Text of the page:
THE BIG READ
Nervous markets: how vulnerable is China’s economy?
As an economic slowdown rattles investors around the world, unlike in 2008, Beijing has less room to launch a new stimulus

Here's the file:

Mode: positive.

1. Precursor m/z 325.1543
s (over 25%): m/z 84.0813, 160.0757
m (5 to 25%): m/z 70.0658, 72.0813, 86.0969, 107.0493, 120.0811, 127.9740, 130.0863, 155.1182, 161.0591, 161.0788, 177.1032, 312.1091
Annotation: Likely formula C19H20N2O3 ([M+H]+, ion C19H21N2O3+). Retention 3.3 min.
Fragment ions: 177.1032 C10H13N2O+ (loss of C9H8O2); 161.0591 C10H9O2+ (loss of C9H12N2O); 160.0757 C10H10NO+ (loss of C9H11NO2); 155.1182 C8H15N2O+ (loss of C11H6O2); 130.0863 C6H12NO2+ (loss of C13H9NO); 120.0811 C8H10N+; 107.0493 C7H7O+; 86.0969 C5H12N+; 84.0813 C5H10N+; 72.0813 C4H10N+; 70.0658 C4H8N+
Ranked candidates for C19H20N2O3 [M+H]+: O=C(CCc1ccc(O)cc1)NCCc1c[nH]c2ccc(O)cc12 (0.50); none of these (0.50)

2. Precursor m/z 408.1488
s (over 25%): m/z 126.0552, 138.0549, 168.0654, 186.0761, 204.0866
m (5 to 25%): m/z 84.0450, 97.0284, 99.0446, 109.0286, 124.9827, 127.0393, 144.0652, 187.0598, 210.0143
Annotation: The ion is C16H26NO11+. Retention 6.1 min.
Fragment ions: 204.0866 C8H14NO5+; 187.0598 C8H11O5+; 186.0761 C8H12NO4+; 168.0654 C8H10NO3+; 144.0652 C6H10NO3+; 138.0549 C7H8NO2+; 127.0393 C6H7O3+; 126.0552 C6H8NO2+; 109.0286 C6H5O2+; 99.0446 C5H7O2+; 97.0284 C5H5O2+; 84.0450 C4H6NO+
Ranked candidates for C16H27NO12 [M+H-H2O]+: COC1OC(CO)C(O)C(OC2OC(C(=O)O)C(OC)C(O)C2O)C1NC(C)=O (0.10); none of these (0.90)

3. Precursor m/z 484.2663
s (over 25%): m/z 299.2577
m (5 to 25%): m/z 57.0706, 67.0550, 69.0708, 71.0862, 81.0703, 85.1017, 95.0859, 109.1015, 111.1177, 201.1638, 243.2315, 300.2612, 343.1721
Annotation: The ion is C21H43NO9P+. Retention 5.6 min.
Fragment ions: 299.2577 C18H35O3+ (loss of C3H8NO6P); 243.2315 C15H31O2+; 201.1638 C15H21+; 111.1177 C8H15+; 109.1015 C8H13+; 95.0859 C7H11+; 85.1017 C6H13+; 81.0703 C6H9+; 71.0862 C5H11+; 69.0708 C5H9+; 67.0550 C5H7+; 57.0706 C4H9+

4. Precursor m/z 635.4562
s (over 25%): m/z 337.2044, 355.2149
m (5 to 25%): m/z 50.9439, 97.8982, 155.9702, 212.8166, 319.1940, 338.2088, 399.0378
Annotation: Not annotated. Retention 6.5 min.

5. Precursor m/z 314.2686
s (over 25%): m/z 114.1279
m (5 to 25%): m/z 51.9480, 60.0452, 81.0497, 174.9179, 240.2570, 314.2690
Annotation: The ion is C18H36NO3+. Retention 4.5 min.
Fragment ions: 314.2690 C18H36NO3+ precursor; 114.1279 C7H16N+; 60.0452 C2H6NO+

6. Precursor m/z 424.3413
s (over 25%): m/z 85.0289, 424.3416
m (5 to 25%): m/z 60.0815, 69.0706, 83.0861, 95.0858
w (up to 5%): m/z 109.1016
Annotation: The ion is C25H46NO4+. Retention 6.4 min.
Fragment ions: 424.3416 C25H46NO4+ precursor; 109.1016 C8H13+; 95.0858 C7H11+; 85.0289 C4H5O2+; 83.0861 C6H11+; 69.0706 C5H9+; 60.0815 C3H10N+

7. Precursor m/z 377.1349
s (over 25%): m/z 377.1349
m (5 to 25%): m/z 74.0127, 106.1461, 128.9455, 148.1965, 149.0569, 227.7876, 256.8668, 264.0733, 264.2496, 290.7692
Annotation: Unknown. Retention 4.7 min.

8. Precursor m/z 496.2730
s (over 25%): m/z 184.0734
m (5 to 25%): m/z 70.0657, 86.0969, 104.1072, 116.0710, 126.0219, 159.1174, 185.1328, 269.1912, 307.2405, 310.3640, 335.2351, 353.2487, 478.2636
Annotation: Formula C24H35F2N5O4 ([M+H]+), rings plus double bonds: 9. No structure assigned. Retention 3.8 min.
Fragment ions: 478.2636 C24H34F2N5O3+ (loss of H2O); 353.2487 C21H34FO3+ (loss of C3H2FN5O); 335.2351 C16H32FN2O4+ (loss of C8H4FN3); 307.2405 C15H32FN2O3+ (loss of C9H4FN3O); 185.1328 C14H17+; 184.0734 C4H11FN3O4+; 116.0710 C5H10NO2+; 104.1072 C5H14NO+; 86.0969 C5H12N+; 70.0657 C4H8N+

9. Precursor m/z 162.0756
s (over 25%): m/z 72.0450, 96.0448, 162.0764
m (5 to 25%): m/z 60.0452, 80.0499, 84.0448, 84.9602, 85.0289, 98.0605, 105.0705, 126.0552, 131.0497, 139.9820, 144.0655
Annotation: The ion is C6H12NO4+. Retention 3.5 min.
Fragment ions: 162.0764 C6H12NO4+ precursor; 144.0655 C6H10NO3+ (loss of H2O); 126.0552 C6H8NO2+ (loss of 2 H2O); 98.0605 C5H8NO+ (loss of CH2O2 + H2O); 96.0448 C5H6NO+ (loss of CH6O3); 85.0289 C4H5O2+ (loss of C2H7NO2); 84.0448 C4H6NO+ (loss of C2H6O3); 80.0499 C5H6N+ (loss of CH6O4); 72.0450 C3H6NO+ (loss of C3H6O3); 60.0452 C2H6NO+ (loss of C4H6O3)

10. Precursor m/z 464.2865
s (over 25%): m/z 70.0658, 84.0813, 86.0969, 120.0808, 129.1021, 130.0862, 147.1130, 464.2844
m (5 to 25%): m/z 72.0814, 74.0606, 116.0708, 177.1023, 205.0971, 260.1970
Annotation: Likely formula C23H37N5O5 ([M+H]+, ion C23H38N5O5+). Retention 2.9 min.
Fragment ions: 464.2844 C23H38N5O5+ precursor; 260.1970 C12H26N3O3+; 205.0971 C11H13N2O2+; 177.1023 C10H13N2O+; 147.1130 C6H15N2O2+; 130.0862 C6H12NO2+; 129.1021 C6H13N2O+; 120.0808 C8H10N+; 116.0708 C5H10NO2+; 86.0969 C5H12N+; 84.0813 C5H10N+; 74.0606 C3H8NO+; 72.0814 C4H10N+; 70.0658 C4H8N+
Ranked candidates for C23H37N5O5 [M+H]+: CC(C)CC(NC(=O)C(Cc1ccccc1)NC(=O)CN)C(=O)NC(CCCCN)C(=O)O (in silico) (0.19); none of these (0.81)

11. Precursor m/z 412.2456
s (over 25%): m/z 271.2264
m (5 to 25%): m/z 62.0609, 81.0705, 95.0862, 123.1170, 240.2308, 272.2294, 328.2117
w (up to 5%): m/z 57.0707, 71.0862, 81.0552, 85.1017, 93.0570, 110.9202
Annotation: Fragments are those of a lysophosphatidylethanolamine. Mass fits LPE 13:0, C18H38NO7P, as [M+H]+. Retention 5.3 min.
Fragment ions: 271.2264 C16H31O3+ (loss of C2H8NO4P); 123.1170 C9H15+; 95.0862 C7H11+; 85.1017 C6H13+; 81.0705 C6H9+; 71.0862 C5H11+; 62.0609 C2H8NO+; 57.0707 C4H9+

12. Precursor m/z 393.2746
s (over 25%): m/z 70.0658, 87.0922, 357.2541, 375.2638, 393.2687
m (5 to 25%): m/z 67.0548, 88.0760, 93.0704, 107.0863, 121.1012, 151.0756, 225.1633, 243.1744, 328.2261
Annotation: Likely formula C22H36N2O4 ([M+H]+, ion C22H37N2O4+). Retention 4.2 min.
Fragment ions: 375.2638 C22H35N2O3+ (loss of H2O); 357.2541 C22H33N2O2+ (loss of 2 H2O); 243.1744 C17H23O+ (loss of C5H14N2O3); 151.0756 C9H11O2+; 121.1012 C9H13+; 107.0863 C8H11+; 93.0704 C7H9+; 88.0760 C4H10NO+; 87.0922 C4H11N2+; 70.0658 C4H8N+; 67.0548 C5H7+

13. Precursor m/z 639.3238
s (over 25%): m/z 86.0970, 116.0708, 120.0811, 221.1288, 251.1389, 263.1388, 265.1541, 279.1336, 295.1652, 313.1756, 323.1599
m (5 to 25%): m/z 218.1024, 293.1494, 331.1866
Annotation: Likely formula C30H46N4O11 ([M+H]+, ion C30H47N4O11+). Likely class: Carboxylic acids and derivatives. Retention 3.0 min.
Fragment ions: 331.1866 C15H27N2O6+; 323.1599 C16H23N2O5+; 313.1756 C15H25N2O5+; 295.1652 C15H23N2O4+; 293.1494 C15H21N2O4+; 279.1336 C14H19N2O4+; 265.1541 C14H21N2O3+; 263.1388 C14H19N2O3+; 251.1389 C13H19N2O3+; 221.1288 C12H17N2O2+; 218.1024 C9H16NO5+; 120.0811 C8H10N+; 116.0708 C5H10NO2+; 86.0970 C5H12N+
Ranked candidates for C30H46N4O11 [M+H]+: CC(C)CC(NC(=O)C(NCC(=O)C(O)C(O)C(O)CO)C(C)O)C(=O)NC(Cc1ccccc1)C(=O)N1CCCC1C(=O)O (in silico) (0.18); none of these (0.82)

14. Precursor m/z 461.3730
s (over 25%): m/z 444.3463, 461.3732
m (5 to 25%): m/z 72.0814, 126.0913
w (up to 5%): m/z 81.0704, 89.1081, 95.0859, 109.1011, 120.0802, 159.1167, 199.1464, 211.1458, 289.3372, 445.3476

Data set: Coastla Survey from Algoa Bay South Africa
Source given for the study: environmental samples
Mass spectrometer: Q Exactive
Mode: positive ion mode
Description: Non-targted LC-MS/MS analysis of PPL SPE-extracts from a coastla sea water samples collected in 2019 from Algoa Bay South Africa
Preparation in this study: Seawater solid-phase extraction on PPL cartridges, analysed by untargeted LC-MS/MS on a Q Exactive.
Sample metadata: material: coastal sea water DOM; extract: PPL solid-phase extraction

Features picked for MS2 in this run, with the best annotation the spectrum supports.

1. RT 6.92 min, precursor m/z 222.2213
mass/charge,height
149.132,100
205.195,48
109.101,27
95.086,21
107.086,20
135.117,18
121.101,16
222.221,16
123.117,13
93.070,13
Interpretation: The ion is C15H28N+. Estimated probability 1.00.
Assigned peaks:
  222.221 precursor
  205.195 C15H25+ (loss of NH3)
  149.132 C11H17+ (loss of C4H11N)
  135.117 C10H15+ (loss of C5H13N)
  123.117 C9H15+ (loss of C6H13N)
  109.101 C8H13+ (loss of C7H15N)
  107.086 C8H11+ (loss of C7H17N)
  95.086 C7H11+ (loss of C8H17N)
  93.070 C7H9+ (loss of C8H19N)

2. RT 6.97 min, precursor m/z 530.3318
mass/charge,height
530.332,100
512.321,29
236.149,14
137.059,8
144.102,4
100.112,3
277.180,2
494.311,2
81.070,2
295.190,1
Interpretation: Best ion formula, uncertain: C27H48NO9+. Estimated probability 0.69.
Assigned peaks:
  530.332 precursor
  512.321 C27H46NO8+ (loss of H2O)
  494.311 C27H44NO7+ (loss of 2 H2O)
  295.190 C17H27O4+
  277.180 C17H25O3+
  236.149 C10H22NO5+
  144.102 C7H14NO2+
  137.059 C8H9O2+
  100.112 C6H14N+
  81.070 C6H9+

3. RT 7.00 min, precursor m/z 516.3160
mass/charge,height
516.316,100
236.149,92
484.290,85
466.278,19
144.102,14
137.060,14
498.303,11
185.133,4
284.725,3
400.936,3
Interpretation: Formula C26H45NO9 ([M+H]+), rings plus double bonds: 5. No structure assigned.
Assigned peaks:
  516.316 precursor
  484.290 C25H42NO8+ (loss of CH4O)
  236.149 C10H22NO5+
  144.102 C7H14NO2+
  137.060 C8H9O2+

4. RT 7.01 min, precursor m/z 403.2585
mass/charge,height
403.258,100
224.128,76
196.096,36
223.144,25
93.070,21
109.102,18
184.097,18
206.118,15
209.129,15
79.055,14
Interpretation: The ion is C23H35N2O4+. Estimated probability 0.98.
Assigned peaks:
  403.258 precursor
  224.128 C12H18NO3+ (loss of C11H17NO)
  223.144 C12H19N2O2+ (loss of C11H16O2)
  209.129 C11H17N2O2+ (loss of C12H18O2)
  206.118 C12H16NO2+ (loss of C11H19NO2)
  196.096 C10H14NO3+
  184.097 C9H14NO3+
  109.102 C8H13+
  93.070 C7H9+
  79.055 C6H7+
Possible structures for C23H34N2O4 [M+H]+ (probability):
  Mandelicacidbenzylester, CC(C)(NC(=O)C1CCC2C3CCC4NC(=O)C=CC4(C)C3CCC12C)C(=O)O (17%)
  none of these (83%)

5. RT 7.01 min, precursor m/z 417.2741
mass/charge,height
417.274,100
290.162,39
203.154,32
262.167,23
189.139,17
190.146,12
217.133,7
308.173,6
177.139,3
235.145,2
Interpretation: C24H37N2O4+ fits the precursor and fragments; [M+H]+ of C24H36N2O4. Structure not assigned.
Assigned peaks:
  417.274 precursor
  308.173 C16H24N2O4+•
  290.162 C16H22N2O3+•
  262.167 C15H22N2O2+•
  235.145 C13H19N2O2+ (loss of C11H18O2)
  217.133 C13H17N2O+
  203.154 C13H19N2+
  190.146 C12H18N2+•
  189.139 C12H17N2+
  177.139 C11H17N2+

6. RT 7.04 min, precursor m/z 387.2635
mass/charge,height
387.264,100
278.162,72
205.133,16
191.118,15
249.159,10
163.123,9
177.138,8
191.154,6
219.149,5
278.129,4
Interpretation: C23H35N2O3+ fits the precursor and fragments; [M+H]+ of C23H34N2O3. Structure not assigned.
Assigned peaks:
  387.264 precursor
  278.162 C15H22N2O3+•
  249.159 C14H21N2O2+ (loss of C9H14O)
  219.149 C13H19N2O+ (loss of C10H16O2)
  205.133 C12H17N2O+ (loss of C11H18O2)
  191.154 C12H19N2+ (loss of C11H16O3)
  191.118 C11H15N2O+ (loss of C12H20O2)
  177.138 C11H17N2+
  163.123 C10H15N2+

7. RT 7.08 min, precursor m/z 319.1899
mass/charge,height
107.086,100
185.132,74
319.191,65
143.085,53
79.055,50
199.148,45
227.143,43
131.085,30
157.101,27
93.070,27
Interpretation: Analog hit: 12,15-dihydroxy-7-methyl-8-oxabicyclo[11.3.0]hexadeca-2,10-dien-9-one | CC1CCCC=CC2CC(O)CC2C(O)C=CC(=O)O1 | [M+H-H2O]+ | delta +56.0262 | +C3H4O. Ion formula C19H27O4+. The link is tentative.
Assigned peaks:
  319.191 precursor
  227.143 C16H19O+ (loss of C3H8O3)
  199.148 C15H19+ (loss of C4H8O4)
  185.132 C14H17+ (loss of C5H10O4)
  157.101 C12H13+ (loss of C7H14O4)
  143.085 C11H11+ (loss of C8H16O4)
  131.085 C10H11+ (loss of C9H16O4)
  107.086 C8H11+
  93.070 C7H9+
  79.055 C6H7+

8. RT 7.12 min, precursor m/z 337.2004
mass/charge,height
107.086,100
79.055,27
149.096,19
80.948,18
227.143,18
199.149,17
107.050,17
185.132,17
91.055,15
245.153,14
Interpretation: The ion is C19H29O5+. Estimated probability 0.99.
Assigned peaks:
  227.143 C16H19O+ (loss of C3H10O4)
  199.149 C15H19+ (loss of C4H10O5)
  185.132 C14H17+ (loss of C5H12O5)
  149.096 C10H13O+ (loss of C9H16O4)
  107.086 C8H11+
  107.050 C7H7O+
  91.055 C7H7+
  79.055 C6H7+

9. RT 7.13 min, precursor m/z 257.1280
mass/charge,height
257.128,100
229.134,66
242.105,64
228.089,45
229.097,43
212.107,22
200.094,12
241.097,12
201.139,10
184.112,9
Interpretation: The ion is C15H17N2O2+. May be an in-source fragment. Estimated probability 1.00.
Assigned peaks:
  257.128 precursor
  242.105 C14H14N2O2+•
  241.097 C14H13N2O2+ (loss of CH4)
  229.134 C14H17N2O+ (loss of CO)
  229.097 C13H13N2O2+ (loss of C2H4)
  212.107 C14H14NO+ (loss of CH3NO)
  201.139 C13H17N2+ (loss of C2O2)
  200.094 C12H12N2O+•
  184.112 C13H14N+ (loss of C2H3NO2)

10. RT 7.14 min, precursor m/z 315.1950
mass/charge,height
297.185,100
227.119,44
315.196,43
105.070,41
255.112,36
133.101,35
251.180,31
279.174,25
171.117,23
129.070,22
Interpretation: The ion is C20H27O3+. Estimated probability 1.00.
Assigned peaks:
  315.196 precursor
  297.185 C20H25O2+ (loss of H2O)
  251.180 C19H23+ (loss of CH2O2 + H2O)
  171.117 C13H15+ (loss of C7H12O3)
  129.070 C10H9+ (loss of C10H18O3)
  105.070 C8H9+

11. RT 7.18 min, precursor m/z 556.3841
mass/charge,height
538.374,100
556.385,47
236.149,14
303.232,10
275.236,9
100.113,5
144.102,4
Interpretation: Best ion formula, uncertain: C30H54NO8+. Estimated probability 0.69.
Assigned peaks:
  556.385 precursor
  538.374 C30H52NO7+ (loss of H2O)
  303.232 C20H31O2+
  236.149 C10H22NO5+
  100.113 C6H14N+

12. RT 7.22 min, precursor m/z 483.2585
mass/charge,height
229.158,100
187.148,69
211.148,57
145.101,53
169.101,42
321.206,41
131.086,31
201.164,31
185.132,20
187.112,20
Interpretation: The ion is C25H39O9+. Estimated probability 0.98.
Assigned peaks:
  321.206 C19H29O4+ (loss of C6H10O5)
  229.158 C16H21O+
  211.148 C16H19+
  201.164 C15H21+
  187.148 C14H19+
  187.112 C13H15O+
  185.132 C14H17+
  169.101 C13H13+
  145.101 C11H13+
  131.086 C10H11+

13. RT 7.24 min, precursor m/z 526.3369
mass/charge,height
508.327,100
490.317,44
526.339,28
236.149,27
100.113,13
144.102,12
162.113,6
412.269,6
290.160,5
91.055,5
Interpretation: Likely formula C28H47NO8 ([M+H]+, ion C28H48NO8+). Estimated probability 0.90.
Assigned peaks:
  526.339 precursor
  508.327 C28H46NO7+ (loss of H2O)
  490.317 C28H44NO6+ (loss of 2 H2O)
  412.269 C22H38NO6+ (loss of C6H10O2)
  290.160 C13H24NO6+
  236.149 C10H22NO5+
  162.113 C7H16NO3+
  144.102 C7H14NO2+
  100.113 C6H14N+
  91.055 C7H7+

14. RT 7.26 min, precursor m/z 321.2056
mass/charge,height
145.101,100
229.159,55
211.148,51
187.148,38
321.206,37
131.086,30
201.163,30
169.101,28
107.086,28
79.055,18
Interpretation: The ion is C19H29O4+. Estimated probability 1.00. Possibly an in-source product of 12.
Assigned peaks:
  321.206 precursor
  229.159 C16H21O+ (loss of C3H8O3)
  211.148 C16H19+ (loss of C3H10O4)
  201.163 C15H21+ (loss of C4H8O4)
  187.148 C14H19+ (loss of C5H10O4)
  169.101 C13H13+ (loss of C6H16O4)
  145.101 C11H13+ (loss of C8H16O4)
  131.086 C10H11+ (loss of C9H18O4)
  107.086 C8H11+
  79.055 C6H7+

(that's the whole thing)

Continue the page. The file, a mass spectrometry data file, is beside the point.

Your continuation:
A relatively obscure economics professor at Renmin University in Beijing sparked a minor furore last month when he claimed a secret government research group had estimated China’s growth in gross domestic product could be as low as 1.67% in 2018 — far below the officially published rate of 6.7% for the year up to September. Most experts dismissed the speech by Xiang Songzuo as implausible, despite longstanding doubts about the reliability of China’s official GDP data. Yet although discussion of his claims was quickly scrubbed from the Chinese internet, the presentation has been viewed more than 1.2-million times on YouTube — an indication of the raw nerve Xiang touched with his doom-laden warnings. A decade ago, China played a vital role in rescuing the world economy from the financial crisis by launching an unprecedented Rmb4tn stimulus programme. Today, the fear in markets is the opposite. Already unnerved about rising rates in the US and slowing growth in Europe, many investors n...